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Air Force General lauds Sharp Decisions’ V.E.T.S.™ Program for Bucking the Trend

Americans that look to challenge the status quo on a daily basis are the ones that succeed the most and are often viewed as powerful leaders.

U.S. Air Force Brig. Gen. John Michel sees that and an innate ability to lead in Sharp Decisions CEO, and V.E.T.S.™ Program founder, Karen Ross.

“She’s an example of someone that’s powerful, especially having no experience working with military folks,” Michel said. “To be open enough to go ‘I don’t know anything about this, but I know what the right thing to do is here,’ we call that leadership. And we call that operating with integrity.

“She wants to reach out and help because she recognizes these people are the ones that chose to go defend this nation,” Michel said. “It demonstrates a willingness not to take a one-size-fits-all solution like you are told to do so many times in this society. There’s a two-way benefit: she was willing to take this risk in bringing on military people, but also believed she was going to get people she could count on with character, loyalty and trust-worthiness.”

Michel says the V.E.T.S.™ Program and Ross set themselves apart by pushing the boundaries with critical thinking by identifying a need and a way to help.

“Challenging the status quo is really about saying ‘what if I suspend the way I’ve done things and challenge myself in a new way,’ Michel said. “V.E.T.S.™ is a perfect example of that. Karen said ‘we’ve never done anything with veterans and I don’t even think I understand their language. It’s the right thing to do, so lets give it a try.’ It’s really inspiring.”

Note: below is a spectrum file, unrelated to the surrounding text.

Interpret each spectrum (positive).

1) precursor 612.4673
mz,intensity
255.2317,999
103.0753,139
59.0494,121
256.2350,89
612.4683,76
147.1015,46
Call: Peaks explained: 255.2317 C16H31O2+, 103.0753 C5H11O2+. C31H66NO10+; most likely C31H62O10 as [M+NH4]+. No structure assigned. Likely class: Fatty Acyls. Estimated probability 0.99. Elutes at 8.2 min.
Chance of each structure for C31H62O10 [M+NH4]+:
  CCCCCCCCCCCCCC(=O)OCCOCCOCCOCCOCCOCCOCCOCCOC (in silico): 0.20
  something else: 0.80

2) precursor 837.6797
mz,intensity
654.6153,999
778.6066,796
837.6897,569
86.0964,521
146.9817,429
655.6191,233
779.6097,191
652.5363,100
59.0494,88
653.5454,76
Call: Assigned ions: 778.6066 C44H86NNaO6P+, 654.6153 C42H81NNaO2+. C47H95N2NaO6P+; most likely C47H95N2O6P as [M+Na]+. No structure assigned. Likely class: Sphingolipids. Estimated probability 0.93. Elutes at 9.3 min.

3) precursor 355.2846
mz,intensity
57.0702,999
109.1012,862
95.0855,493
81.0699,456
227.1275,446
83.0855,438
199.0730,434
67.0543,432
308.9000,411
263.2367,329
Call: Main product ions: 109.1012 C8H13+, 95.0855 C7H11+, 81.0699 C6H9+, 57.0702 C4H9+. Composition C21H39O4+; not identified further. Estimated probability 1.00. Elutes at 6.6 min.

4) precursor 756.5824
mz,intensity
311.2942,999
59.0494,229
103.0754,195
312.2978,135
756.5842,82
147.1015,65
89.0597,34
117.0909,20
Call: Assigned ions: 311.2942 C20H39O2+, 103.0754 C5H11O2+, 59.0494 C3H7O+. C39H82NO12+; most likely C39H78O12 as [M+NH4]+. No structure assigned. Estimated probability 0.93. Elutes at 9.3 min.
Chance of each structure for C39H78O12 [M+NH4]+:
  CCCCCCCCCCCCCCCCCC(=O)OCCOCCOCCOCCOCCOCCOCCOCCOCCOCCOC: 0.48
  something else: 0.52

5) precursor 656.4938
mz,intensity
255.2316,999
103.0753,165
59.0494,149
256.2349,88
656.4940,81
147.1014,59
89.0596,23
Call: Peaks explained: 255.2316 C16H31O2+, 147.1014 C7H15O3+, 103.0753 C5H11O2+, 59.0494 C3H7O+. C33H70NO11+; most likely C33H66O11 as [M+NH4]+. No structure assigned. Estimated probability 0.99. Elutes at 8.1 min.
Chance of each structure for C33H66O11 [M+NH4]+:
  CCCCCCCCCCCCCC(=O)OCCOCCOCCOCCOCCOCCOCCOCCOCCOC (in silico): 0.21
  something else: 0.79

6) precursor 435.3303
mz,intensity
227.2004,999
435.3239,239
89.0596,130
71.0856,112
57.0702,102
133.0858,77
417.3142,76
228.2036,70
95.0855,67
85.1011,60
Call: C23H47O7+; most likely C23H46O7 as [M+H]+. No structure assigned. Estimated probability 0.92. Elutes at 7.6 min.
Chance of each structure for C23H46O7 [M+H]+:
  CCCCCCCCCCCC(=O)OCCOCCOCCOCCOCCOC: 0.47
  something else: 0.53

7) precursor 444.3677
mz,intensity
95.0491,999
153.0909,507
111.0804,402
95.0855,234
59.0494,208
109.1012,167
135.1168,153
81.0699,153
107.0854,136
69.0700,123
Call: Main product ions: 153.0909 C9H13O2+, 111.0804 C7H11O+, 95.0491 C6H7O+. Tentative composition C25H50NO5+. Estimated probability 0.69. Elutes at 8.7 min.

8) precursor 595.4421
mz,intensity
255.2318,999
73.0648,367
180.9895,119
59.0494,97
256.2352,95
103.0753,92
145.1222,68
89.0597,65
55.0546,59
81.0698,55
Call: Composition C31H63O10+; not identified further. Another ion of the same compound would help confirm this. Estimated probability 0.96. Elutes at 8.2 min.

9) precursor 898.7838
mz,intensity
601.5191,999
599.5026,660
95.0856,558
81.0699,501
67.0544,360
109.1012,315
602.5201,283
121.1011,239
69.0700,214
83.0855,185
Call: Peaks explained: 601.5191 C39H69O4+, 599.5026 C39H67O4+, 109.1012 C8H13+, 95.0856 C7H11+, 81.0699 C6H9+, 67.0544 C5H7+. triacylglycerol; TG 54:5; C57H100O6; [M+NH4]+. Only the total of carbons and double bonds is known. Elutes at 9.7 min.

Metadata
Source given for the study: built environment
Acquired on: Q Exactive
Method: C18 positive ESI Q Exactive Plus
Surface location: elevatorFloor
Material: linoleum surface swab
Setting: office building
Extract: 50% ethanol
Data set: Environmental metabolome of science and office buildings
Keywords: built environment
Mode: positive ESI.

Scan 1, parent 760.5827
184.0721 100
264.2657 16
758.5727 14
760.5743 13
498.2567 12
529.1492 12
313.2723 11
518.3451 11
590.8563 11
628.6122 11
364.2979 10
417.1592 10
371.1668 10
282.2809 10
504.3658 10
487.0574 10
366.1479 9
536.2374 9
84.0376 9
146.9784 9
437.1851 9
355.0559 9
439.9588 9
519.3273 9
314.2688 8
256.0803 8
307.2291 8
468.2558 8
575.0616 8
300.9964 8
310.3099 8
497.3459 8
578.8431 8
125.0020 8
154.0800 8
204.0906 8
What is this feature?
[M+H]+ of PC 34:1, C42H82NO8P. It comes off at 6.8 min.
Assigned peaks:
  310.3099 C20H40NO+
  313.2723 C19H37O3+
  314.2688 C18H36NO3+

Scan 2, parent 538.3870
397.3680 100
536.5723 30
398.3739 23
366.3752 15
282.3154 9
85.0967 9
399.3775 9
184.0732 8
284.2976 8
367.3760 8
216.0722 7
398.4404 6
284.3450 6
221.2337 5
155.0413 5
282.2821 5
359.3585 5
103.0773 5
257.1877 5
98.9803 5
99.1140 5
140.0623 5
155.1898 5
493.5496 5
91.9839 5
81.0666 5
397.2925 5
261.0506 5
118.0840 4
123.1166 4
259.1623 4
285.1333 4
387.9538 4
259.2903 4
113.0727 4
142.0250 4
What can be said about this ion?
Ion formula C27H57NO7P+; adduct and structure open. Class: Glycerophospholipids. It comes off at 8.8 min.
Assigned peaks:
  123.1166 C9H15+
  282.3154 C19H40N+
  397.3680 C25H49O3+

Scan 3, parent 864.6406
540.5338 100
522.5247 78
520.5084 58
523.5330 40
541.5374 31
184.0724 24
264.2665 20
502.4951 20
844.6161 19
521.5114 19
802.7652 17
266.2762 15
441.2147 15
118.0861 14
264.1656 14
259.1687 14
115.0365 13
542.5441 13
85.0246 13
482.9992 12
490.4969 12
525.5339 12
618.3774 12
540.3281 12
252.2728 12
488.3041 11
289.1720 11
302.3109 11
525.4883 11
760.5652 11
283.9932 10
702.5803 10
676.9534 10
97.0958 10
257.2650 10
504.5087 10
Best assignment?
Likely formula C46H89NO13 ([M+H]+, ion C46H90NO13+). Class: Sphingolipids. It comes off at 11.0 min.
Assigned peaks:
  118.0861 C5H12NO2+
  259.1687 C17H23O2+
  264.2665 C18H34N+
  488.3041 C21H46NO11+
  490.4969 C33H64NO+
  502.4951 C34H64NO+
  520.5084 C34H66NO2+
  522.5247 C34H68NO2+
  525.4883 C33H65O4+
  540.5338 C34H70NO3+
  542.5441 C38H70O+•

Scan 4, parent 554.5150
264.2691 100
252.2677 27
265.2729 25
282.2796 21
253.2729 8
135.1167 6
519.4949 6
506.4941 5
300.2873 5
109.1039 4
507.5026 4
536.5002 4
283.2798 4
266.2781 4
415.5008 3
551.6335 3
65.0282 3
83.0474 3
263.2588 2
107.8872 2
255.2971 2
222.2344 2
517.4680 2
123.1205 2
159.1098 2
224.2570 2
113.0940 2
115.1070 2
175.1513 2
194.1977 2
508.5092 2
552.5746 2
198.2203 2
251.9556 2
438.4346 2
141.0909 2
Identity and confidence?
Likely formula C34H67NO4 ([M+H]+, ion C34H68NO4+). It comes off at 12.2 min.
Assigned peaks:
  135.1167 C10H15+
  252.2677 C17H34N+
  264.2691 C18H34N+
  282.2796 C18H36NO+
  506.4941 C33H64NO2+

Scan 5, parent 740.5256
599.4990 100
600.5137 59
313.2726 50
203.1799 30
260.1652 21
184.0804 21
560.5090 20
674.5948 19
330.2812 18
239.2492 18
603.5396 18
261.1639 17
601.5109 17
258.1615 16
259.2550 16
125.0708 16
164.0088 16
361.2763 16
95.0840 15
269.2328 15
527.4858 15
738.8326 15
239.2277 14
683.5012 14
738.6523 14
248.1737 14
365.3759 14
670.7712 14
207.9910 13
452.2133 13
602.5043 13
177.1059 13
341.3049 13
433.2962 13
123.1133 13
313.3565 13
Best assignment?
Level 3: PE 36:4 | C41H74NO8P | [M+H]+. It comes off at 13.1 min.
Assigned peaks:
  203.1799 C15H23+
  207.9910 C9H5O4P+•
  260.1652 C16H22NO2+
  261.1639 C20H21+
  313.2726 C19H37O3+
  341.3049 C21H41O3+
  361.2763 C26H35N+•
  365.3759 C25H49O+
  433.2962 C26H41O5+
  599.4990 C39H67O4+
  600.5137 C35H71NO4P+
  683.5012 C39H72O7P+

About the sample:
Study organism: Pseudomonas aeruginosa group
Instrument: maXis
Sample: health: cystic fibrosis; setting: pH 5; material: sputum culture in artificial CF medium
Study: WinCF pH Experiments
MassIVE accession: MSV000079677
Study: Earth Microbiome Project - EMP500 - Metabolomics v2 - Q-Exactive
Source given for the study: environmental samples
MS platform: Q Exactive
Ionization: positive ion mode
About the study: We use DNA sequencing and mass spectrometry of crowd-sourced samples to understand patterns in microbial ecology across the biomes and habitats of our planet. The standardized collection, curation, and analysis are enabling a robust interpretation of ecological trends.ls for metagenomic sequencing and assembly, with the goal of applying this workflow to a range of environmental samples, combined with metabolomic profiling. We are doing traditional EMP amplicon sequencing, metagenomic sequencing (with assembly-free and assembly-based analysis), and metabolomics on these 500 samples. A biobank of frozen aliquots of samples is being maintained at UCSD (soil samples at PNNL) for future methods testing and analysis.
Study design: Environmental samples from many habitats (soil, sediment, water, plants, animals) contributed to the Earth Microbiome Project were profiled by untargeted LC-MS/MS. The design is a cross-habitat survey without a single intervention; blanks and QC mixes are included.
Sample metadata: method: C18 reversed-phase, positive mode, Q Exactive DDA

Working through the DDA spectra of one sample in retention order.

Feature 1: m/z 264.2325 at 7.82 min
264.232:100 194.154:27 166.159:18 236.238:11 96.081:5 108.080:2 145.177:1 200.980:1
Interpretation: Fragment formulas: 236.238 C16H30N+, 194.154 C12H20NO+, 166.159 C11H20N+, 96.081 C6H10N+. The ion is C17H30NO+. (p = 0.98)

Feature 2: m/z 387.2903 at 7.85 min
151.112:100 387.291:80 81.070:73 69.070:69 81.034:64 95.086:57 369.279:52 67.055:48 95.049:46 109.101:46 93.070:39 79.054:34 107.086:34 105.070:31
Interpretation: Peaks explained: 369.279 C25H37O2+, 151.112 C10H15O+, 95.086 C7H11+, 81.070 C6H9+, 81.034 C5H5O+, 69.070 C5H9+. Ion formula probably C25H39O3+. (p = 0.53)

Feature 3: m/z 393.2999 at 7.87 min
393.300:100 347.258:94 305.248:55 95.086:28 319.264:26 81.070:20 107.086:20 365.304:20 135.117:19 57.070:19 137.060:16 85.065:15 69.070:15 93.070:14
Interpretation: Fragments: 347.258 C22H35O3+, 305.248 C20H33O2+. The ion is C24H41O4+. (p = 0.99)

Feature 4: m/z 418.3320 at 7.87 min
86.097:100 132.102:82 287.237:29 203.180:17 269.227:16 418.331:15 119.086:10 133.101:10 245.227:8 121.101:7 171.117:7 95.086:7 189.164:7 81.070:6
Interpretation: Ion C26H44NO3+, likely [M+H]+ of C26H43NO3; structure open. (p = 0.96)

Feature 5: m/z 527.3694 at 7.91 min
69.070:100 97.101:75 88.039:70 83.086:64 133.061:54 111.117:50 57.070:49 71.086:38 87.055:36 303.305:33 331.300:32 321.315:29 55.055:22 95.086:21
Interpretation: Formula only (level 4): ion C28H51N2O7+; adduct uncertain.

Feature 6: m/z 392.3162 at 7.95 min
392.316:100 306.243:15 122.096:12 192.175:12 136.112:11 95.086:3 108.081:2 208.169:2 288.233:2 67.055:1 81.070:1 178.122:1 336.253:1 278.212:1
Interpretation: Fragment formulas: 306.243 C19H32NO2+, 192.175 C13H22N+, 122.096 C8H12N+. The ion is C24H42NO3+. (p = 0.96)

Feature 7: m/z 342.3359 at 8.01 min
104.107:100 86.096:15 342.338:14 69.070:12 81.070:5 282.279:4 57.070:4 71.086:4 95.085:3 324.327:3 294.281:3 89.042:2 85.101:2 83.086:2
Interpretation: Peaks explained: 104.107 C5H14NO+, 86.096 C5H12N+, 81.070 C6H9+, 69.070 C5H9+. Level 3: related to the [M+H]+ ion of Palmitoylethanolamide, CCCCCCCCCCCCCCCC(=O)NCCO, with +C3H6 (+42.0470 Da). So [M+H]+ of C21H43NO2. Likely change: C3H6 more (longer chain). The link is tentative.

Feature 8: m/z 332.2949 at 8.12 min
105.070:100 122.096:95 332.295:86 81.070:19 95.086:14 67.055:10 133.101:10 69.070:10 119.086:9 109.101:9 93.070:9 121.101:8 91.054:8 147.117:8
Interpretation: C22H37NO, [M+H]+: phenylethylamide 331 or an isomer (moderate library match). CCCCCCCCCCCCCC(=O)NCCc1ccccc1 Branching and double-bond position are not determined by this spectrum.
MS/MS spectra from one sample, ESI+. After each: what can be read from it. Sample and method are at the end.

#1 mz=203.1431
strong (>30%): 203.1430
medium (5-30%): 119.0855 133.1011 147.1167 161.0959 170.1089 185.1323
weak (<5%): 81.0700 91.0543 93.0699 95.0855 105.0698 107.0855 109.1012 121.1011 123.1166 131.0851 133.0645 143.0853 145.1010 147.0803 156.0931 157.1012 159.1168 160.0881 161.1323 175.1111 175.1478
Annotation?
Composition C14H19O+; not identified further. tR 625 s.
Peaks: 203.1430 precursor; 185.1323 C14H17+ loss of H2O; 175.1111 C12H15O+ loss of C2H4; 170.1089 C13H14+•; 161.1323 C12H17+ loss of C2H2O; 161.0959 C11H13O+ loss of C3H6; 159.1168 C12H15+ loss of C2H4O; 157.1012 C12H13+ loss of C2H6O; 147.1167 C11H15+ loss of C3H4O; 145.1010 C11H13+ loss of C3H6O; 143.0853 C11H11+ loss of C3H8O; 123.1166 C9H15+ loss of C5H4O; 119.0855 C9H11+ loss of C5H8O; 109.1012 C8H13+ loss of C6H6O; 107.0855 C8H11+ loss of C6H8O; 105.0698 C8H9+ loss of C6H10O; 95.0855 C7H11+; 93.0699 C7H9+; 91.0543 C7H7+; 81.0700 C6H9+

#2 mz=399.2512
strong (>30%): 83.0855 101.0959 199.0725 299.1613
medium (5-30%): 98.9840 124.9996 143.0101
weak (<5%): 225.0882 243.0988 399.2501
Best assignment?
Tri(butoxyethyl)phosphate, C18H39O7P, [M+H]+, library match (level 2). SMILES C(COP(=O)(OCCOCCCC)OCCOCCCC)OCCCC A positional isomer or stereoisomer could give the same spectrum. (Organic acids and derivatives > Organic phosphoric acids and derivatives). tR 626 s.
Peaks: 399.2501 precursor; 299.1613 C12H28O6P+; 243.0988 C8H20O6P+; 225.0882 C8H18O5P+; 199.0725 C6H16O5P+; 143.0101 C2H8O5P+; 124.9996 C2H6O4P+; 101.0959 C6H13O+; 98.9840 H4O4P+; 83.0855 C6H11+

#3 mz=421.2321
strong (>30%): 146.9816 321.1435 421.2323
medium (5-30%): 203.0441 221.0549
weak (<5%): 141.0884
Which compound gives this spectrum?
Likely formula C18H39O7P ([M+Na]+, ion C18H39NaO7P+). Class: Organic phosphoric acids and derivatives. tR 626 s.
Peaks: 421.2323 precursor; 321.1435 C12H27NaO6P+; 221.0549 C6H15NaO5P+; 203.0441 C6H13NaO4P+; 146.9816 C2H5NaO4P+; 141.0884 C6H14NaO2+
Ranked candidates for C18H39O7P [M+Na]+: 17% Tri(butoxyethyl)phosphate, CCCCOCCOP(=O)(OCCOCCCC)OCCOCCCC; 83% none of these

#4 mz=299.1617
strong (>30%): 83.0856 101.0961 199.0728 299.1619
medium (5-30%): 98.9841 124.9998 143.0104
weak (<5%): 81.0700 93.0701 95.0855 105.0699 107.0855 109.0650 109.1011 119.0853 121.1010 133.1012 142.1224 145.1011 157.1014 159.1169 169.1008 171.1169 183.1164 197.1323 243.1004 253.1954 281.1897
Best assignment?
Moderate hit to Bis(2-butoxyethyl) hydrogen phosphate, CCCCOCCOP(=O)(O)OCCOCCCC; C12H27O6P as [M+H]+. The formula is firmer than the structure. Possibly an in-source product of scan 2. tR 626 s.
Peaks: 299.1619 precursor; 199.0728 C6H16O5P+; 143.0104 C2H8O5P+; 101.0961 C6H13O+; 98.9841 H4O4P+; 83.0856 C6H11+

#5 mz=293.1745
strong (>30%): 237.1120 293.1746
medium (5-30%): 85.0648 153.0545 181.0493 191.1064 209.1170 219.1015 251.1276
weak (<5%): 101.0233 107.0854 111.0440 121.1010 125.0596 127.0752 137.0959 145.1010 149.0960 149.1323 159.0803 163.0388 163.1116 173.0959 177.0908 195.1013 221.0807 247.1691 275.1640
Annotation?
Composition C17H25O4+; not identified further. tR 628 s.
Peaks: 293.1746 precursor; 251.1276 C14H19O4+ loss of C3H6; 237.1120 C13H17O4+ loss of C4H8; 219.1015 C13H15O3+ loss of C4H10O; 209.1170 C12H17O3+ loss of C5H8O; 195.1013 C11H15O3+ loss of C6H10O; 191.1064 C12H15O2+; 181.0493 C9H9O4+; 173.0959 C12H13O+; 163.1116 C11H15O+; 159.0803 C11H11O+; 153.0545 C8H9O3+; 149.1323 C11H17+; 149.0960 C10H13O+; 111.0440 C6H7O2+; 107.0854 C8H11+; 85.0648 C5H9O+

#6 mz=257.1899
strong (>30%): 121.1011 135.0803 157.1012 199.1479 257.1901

He believes another thing that sets sets V.E.T.S.™ apart from other veteran programs is the team component that helps with that transition from the military for long-term success. These veterans are used to having someone on their left and right to rely on, which doesn’t happen in the civilian workforce.

“You go from a clear sense of purpose and mission and now you’re telling them to go learn new skills and a new language because we have a different language in the military,” Michel said. “V.E.T.S.™ is the kind of innovative thinking we need to bring across every industry. The toughest, most tumultuous part of the transition is when individuals are finding a new culture, figuring out a new language and new skills. When you can eliminate most of that angst with teams of three or four and equip them with relevant life skills, you’ve set them on a trajectory for success. This also puts them on a trajectory to really build a sustainable life.”

Michel believes it’s that team component that gives the V.E.T.S.™ Program an advantage, and will keep it sustainable long-term, because it sets these veterans up to perform better and then everybody wins: the customer, the individual and the organization.

“I would suspect a program like V.E.T.S.™ is going to show a statistically higher rate of people being able to finish the program, learn the skills and integrate into society,” Michel said. “There’s a very specific mission to get them high-end, high in demand skills they can use for the rest of their lives. The more they put into it, the greater in demand they become.”

Michel believes people like Ross need to step up to give these veterans a chance because, he says, each time, the employer gets someone that is the epitome of a team player and the kind of person that all organizations want.